Yes, that is a bat. If you never thought bats could be cute, like me, then here is the irrefutable evidence. This is a baby bat sucking on a binky. You can even adopt this bat, along with others, being cared for at the Bat World Sanctuary.
I’m of two very disparate minds about bats. On one hand, I enjoy and honor the natural world, and bats are a part of it. They’ve as much right to be here as anybody. On the other hand, well, bats are … scary. I mean, they aren’t really scary, just flying mammals, but because of my OCD situation, I have this idea that all bats have diseases. In my mind I know it’s not true, but my heart is convinced that ‘all bats have rabies’. So I thought I’d tell two stories about bats, one where I talk about how I see them as good, and the other about how I see them as, ah, not so good. It’s a great example of holding two concepts in the head at once that are equally true (to me) and also completely in conflict. This is what the psychologists call ‘cognitive dissonance’. Us depressed or anxiety disordered folks have conflicting ideas in our heads all the time and it often makes us confused and frustrated, and usually we can’t quite put our finger on why.
So this post is about the good feelings I get when I think about bats. And I really do feel good about them. There are some small reasons, like I have a side to my personality that’s a goth, and loves darkness, vampires, and Halloween. To that part of me bats are totally excellent. And I’m a scientist so I’m well aware of how bats are a key part of their ecosystems. I also do not like insects as a general rule, and bats eat them. Then back to the idea that they are a part of the world, and belong here. And besides, would you look at that picture? It's cute! A cute bat! Ah, my illusions are shattered. Again.
But really, I mostly feel good about bats because they connect to a person. When I was in my last year of undergrad studies, I made friends with another student in one of my classes named Randy. We were both interested in astronomy, and intended to pursue it as a career. In fact, two years later, I found myself in the same graduate program as he. His favorite hobby was caving, and towards the end of my graduate work he, along with another caver, announced an amazing find - a cave they’d explored 14 years before and had kept mum about in order to preserve it from vandalism. If you are not familiar with Kartchner Caverns, then check out the State Parks of Arizona. It is truly a gorgeous cave, and the state is going to unprecedented extremes to keep the cave as pristine as possible.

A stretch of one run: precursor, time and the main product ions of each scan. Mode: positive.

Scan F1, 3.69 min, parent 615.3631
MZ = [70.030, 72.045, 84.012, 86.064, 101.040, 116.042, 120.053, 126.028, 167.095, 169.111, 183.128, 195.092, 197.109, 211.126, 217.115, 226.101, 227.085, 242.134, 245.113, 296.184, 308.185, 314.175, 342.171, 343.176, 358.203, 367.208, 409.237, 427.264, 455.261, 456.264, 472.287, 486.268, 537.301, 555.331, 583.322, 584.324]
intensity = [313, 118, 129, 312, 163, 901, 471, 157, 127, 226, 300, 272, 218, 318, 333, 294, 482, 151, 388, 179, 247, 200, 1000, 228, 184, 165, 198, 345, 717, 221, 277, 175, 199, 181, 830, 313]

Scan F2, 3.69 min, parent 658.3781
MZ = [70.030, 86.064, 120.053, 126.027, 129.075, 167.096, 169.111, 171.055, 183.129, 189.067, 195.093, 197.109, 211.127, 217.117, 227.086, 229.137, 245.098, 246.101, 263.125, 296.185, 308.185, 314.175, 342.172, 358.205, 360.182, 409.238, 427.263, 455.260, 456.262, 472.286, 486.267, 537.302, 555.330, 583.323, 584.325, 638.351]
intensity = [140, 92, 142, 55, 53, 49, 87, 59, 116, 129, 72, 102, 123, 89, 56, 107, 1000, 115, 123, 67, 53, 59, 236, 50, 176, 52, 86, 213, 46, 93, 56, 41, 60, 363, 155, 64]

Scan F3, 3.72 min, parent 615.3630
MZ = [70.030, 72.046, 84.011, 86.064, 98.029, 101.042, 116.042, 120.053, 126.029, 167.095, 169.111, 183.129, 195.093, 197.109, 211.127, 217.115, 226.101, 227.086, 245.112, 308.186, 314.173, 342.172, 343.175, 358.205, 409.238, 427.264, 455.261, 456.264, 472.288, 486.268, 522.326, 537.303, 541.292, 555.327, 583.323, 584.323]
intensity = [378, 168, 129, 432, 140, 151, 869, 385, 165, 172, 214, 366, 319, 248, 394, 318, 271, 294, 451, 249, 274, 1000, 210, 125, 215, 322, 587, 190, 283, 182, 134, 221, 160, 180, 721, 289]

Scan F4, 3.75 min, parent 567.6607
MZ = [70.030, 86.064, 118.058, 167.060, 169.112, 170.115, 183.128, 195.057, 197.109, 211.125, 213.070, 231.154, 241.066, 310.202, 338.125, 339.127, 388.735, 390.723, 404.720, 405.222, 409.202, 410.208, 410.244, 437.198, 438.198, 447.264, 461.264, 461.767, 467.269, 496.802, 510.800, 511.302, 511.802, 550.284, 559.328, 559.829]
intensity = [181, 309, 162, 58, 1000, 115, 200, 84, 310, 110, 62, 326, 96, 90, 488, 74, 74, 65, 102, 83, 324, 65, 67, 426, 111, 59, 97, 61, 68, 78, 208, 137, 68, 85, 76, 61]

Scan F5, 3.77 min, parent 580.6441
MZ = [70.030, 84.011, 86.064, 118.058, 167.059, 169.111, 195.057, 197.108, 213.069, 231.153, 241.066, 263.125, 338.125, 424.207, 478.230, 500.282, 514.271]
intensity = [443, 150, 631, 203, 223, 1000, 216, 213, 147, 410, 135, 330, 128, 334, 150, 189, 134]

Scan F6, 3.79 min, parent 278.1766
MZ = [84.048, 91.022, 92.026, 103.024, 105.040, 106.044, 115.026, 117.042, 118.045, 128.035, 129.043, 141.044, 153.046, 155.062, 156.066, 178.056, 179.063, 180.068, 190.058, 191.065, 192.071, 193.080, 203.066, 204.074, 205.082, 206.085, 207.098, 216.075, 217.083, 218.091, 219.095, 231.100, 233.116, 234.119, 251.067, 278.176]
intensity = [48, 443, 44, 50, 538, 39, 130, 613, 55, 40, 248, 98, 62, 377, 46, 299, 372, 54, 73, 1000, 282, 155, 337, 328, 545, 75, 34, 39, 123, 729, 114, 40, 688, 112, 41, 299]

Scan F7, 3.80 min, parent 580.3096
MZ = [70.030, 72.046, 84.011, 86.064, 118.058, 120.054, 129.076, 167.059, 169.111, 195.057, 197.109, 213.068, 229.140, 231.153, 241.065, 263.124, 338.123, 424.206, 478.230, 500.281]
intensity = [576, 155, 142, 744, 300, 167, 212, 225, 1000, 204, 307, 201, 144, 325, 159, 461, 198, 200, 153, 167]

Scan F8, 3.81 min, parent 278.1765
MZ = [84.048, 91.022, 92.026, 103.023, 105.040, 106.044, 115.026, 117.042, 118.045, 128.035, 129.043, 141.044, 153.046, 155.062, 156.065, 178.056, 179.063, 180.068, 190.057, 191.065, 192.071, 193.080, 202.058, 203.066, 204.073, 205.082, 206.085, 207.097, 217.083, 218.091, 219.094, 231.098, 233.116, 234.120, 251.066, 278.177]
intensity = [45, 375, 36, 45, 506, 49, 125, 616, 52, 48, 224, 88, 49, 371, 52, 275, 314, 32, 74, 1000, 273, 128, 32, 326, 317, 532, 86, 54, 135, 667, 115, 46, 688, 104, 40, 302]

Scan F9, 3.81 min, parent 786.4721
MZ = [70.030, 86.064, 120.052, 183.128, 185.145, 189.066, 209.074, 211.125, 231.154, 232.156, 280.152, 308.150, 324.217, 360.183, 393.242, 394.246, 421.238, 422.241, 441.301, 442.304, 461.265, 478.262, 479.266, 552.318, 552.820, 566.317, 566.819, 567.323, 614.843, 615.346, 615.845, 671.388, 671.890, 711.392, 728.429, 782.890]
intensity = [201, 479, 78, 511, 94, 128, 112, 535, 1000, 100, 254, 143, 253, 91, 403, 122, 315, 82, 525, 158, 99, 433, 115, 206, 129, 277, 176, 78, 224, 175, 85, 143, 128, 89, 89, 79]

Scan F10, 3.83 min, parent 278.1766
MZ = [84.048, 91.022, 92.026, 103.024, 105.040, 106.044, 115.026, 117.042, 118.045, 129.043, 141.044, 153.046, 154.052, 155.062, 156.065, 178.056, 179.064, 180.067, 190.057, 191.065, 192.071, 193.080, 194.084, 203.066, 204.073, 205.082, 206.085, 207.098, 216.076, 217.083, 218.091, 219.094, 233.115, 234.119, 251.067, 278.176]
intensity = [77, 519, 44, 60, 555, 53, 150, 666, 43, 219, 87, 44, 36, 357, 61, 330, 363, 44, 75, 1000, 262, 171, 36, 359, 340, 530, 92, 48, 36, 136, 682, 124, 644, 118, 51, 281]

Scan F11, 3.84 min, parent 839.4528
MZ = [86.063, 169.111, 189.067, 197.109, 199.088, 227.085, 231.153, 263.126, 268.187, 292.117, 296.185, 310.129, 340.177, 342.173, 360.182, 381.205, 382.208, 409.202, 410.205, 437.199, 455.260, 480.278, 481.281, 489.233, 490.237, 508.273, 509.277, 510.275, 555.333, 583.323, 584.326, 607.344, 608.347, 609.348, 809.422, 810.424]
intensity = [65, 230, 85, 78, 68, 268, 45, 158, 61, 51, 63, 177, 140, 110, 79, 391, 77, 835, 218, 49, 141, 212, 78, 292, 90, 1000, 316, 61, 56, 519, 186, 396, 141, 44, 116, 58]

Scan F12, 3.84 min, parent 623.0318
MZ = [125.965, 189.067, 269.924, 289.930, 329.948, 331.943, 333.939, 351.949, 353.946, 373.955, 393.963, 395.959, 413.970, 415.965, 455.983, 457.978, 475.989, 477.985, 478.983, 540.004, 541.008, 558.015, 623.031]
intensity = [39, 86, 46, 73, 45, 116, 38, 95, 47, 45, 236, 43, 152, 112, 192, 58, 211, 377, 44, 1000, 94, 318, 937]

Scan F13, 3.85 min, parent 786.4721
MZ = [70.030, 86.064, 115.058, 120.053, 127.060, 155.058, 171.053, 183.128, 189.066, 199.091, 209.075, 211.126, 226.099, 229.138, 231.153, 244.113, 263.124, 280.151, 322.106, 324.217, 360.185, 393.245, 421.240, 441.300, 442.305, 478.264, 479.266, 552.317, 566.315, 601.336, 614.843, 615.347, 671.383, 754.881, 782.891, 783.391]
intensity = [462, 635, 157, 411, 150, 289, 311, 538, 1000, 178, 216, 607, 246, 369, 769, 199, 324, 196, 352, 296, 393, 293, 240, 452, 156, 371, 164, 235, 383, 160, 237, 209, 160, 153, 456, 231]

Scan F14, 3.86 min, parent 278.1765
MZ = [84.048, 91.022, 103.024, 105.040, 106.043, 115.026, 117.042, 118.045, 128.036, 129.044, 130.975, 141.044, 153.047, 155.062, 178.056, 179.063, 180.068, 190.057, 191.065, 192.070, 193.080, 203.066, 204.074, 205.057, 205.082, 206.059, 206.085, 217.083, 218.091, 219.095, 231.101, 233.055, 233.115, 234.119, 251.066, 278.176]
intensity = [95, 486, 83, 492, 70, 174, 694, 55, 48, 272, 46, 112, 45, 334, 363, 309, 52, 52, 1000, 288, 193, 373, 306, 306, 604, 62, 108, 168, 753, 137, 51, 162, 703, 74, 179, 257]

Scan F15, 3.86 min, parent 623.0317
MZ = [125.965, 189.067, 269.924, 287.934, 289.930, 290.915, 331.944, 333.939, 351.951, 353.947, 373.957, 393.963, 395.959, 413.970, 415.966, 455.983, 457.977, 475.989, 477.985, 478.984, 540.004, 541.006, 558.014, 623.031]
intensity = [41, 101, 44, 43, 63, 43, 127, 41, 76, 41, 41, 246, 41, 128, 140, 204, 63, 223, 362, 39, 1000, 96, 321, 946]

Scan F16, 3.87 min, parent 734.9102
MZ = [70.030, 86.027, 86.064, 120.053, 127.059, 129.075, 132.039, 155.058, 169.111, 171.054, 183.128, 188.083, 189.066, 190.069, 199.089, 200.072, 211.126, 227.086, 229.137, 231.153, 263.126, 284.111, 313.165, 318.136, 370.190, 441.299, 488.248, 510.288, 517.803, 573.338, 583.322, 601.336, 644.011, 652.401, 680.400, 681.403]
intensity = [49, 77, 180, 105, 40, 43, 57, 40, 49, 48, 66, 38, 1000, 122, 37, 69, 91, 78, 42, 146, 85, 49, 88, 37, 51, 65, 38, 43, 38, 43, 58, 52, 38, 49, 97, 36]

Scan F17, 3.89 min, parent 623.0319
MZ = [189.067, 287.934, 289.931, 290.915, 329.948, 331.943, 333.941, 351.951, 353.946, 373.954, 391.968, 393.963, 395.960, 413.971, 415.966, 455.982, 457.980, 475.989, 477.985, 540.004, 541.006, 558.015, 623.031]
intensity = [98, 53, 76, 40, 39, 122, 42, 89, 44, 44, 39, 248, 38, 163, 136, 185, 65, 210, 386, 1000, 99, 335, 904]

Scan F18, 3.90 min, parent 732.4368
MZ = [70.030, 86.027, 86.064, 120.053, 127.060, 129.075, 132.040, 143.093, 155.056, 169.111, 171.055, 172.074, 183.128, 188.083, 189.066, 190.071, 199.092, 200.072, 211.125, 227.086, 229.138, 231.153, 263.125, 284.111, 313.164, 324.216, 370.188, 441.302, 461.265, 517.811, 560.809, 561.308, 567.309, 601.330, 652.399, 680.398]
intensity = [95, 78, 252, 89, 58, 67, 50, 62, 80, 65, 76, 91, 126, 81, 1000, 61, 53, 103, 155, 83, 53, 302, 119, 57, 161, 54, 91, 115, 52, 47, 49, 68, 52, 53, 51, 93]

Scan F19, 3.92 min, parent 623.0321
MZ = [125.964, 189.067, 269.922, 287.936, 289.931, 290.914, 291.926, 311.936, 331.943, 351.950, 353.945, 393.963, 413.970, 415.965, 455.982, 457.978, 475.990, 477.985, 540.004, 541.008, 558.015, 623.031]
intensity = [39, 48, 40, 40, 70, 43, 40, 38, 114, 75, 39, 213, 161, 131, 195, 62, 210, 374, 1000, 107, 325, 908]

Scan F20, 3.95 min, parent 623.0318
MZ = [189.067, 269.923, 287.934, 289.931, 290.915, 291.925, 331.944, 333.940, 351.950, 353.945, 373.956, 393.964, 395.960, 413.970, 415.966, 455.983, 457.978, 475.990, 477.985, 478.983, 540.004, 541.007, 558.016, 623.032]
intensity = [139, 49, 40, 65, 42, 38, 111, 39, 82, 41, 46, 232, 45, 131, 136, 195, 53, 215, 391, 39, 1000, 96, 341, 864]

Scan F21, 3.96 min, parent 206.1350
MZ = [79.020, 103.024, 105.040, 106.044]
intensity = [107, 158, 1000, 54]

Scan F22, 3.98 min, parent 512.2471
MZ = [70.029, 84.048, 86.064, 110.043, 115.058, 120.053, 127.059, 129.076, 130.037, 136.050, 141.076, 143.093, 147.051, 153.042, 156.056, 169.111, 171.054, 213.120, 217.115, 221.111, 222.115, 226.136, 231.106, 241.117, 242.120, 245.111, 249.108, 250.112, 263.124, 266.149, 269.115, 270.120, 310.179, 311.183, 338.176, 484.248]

Randy talked about how excited he was when he and his friend found the cave and began exploring. They had suspected there might be a big cave there, but were not ready for what they found. He talked, very happy and animated, about how they found bat droppings all over, and could even smell the bats. I found this nauseating, but Randy thought it was fantastic. Apparently cavers love to find bats because they signal a cave large enough for a bat colony.
Unfortunately, Randy Tufts isn’t with us any more to enjoy the full fruits of his labor. By the time he announced the find in 1999, he was already ill. In 2000 he had a bone marrow transplant for his myelodysplastic syndrome (MDS, the same illness Carl Sagan suffered), but BMT’s are not the straightforward cure often portrayed in the movies, and he died in 2002. I have a close relative with a related disorder called myeloproliferative disease (MPD), and so Randy’s passing was a double whammy. Besides the fact that honestly, there wasn’t a nicer person. I know everybody says that when someone’s passed away, but I mean it. He was nice to everybody and made everyone feel like a friend.
So when I visit Kartchner Caverns, enjoy the cave, and listen to the rangers talk excitedly about the bats, I think of Randy. I also think that if the end product of my life is something as fantastic as bringing this amazing cave and it's inhabitants to the world to share, I'd be very pleased with my life. Very pleased. I hope he is - at the very least he's made one person (me) think deeply about their fears (bats) and reconsider the reasons for it. I'm still afraid of bats, but I know the fear is not based in fact; check out the Bat World site for more info.
Next post - I'll describe a rather close encounter I had with a bat, and why in spite of how damn cute this bat is, I'm still scared.
Your Hostess With Neuroses
Saturday, February 21, 2009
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